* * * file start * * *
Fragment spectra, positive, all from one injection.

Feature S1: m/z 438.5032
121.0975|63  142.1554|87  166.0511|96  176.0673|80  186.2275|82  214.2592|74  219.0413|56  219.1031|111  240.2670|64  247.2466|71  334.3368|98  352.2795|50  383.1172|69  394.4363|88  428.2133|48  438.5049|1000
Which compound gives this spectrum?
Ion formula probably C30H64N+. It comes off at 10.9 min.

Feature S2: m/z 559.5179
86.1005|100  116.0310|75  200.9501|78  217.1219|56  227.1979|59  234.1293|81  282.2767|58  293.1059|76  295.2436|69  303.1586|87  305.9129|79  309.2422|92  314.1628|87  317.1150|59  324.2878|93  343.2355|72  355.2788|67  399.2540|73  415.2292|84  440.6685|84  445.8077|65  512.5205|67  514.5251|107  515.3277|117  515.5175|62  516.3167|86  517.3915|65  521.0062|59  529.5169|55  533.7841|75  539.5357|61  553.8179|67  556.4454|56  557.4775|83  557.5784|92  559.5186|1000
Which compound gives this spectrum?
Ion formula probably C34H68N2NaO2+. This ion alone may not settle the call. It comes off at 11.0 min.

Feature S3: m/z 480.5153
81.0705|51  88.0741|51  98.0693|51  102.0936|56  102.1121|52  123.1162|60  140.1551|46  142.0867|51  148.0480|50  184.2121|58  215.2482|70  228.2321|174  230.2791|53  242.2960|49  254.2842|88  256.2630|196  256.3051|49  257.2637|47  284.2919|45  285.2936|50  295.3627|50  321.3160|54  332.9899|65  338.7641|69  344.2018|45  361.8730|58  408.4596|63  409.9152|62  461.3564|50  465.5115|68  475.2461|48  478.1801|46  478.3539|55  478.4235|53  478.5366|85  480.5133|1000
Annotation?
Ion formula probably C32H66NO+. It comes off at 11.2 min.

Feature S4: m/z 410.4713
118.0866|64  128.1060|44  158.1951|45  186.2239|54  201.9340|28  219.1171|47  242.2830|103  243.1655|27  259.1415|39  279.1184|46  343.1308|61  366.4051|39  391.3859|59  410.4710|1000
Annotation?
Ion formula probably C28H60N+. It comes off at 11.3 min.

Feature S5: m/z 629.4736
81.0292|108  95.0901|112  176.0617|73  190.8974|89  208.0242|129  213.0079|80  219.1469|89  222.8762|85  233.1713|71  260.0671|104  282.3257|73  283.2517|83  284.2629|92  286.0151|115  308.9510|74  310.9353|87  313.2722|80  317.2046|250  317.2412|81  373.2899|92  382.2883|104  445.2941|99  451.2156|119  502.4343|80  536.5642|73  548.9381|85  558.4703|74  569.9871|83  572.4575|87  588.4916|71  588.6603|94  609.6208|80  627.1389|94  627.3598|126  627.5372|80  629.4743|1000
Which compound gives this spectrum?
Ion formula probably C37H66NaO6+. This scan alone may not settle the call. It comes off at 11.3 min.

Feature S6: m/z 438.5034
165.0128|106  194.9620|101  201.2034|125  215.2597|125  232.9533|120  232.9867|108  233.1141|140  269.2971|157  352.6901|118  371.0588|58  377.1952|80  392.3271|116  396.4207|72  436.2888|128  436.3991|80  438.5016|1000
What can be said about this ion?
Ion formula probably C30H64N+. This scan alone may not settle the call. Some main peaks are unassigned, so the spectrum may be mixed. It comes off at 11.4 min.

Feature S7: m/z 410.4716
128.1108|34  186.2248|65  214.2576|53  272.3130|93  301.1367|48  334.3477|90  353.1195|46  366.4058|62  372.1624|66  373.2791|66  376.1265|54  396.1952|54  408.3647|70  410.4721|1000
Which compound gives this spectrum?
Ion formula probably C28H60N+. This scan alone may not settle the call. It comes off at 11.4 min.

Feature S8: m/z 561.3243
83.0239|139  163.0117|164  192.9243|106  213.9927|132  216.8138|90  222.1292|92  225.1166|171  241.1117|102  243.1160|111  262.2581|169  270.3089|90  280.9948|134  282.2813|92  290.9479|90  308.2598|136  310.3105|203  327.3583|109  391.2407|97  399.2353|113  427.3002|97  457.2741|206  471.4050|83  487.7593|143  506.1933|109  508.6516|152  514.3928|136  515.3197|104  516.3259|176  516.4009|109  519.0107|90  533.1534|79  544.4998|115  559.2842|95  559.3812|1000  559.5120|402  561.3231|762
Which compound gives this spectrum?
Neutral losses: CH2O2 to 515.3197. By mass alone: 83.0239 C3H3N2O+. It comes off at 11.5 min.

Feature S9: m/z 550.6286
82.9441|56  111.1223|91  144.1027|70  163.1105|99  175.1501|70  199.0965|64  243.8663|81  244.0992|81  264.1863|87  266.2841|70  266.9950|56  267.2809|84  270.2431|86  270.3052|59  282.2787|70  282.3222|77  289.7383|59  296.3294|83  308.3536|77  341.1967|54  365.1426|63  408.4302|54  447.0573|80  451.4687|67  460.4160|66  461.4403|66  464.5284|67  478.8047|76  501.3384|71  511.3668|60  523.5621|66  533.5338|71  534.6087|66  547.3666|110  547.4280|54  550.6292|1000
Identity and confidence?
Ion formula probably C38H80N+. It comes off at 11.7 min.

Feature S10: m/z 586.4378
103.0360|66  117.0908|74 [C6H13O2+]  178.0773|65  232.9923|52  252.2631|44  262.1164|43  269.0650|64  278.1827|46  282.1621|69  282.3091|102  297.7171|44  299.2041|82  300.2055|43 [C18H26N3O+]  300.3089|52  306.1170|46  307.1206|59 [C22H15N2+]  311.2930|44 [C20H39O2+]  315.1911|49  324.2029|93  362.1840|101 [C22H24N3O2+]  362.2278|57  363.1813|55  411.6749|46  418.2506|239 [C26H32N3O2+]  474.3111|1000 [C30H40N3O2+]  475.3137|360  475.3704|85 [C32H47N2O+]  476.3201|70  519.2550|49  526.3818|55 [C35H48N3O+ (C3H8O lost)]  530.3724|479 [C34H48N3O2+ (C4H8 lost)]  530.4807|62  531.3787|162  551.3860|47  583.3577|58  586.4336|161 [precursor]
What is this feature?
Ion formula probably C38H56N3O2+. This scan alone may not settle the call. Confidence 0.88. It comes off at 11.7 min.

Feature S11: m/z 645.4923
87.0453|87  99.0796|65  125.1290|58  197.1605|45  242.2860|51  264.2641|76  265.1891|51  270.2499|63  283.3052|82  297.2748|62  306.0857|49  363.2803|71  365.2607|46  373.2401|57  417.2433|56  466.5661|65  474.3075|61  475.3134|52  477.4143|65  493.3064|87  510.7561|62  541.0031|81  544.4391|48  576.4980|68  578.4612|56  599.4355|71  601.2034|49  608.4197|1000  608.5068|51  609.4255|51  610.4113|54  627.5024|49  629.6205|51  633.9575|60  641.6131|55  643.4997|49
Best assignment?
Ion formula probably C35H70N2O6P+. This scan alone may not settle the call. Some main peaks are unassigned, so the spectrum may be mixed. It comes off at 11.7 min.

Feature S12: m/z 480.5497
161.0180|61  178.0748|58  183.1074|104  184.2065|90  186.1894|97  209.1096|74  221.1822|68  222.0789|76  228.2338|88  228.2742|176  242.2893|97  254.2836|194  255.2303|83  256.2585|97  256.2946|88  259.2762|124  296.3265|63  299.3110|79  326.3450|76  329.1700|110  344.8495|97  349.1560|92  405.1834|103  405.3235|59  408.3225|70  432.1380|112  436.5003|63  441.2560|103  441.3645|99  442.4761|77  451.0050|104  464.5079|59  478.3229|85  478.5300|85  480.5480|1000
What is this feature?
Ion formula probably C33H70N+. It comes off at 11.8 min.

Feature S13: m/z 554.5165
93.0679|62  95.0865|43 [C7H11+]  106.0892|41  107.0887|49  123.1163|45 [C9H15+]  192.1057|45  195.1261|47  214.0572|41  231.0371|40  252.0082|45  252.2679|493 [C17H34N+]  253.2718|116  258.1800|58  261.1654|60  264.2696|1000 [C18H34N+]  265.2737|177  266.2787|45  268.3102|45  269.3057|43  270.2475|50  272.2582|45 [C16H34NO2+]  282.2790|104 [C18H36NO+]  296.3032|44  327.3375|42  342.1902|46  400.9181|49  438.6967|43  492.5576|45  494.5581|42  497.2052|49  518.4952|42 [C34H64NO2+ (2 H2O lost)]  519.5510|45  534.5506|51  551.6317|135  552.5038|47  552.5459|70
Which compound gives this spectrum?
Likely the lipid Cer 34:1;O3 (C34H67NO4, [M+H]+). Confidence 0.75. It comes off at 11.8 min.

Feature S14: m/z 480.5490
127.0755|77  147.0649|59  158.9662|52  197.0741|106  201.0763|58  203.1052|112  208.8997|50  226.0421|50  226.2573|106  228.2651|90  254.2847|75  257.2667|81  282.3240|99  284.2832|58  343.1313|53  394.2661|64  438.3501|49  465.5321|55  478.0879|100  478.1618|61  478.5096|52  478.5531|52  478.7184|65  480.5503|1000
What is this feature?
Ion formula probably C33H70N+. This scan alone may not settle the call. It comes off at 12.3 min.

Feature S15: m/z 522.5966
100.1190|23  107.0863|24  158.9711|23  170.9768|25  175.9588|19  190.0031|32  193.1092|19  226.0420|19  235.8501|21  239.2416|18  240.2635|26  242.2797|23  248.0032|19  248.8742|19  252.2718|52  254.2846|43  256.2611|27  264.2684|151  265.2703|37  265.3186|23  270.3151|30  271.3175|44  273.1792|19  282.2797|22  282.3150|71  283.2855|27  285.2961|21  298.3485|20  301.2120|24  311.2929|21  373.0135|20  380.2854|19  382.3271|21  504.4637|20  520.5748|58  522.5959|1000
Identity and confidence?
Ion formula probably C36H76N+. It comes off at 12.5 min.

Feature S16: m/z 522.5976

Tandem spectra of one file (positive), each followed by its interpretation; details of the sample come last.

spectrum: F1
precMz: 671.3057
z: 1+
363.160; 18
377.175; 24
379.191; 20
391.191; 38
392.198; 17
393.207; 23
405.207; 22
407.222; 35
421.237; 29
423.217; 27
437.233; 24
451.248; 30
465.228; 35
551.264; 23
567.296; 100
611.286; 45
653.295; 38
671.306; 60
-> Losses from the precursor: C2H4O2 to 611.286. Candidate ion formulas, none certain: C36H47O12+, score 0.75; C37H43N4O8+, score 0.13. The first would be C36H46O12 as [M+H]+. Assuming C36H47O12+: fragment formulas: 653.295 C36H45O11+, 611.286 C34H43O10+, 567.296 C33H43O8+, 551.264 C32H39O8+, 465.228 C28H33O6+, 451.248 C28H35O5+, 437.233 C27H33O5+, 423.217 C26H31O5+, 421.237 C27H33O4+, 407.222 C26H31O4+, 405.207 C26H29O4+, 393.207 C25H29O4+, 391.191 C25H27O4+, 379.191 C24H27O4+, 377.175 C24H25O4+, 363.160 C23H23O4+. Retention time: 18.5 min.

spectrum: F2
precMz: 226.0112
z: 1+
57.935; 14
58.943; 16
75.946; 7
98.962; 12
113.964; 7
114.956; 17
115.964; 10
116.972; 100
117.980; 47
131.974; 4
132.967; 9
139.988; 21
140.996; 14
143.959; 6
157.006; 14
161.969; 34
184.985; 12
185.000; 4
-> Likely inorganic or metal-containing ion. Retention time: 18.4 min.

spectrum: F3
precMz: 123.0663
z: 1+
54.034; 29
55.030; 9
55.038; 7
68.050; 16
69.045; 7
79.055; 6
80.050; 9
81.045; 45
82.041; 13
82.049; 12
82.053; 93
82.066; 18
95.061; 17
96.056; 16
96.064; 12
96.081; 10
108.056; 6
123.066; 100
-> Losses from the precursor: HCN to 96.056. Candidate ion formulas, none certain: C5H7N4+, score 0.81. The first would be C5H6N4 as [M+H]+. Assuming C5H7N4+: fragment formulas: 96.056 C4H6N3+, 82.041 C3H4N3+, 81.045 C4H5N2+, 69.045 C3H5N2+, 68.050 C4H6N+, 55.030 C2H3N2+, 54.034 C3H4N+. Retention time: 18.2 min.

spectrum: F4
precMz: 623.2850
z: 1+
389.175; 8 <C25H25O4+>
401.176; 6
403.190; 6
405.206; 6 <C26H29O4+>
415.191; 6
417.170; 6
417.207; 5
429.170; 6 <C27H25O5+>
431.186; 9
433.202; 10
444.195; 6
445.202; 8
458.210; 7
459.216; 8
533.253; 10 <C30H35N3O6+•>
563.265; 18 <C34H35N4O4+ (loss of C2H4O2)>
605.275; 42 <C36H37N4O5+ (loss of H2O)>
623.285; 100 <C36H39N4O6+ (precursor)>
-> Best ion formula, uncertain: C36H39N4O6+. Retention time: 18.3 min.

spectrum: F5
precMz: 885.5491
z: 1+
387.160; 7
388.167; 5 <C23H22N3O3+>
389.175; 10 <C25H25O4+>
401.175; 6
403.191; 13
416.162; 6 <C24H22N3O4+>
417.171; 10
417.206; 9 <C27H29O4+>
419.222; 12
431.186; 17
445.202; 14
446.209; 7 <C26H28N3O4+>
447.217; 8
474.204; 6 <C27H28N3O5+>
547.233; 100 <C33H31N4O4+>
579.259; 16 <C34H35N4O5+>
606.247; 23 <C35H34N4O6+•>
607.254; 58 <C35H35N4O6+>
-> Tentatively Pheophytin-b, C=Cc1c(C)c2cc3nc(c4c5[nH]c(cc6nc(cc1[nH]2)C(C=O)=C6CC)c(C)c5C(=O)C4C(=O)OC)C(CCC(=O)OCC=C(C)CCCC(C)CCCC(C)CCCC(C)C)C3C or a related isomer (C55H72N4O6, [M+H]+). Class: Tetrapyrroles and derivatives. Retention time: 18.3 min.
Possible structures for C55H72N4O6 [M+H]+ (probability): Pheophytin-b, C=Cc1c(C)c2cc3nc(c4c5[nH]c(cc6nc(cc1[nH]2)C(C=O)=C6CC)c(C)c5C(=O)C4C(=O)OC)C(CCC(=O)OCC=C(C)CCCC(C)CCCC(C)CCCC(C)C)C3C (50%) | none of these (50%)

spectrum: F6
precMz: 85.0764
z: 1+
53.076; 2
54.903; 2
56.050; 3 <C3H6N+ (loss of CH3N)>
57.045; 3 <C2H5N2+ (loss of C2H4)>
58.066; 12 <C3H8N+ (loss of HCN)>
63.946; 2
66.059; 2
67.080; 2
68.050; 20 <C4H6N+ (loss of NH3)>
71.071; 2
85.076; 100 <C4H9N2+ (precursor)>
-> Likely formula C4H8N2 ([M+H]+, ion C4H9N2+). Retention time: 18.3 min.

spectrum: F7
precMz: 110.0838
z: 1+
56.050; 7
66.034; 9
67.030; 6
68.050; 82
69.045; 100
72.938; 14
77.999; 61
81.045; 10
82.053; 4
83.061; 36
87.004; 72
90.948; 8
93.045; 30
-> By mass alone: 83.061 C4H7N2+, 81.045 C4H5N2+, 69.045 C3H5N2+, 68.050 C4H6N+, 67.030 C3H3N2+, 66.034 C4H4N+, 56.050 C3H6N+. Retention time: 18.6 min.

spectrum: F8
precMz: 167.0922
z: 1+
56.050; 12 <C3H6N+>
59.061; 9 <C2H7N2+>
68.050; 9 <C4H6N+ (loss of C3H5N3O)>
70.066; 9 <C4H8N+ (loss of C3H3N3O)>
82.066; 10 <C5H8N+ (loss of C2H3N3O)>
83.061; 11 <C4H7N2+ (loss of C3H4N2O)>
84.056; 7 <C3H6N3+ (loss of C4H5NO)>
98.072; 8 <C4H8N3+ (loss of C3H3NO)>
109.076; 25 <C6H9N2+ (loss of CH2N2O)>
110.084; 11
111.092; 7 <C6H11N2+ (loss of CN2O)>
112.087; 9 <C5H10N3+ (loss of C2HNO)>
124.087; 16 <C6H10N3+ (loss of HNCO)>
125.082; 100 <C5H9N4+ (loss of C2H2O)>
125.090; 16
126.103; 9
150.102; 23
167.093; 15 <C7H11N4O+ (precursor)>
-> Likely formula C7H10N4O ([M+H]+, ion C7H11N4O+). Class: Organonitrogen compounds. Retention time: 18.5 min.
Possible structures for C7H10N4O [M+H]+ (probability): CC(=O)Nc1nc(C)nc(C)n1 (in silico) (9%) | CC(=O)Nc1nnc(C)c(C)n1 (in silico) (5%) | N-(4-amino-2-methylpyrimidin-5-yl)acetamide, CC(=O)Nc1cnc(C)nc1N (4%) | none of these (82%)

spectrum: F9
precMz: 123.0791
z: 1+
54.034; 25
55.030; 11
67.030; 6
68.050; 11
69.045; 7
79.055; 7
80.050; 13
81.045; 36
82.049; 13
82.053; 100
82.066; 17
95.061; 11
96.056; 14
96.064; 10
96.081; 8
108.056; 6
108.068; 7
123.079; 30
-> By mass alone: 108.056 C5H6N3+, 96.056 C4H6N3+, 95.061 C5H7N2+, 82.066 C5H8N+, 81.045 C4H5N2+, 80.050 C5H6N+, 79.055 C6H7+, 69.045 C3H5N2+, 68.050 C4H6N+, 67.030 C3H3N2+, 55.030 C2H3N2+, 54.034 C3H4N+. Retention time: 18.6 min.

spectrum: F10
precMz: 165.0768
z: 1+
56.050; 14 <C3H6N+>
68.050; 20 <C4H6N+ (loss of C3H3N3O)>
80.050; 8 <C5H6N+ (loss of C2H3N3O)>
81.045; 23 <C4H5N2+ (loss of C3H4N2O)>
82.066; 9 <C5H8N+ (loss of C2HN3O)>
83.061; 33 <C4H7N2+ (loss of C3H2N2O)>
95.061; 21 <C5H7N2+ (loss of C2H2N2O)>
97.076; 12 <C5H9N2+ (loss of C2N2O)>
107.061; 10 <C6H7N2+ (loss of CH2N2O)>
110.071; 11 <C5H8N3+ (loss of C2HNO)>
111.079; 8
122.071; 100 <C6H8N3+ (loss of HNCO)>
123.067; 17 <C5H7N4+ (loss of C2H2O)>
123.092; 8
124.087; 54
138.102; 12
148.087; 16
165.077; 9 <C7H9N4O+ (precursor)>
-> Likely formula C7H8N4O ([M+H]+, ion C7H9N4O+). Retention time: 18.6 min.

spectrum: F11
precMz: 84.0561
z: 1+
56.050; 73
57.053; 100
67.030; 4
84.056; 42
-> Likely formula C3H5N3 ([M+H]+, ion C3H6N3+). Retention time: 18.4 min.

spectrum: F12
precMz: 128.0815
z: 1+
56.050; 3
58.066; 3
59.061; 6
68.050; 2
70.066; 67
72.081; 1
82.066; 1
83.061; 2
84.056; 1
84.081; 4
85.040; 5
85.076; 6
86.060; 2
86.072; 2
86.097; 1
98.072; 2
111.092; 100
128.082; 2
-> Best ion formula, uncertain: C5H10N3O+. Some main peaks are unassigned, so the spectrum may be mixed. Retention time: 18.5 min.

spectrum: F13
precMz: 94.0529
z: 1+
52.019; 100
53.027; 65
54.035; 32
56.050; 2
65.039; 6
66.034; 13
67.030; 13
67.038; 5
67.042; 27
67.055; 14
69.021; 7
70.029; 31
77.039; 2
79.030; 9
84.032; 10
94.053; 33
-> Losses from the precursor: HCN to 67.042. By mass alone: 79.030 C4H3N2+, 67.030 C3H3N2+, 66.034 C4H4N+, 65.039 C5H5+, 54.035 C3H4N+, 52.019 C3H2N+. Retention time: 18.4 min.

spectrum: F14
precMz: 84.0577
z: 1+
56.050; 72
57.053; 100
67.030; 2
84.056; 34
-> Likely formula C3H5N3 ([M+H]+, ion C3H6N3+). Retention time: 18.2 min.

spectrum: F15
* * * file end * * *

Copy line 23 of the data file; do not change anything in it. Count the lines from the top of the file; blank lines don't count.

165.0128|106  194.9620|101  201.2034|125  215.2597|125  232.9533|120  232.9867|108  233.1141|140  269.2971|157  352.6901|118  371.0588|58  377.1952|80  392.3271|116  396.4207|72  436.2888|128  436.3991|80  438.5016|1000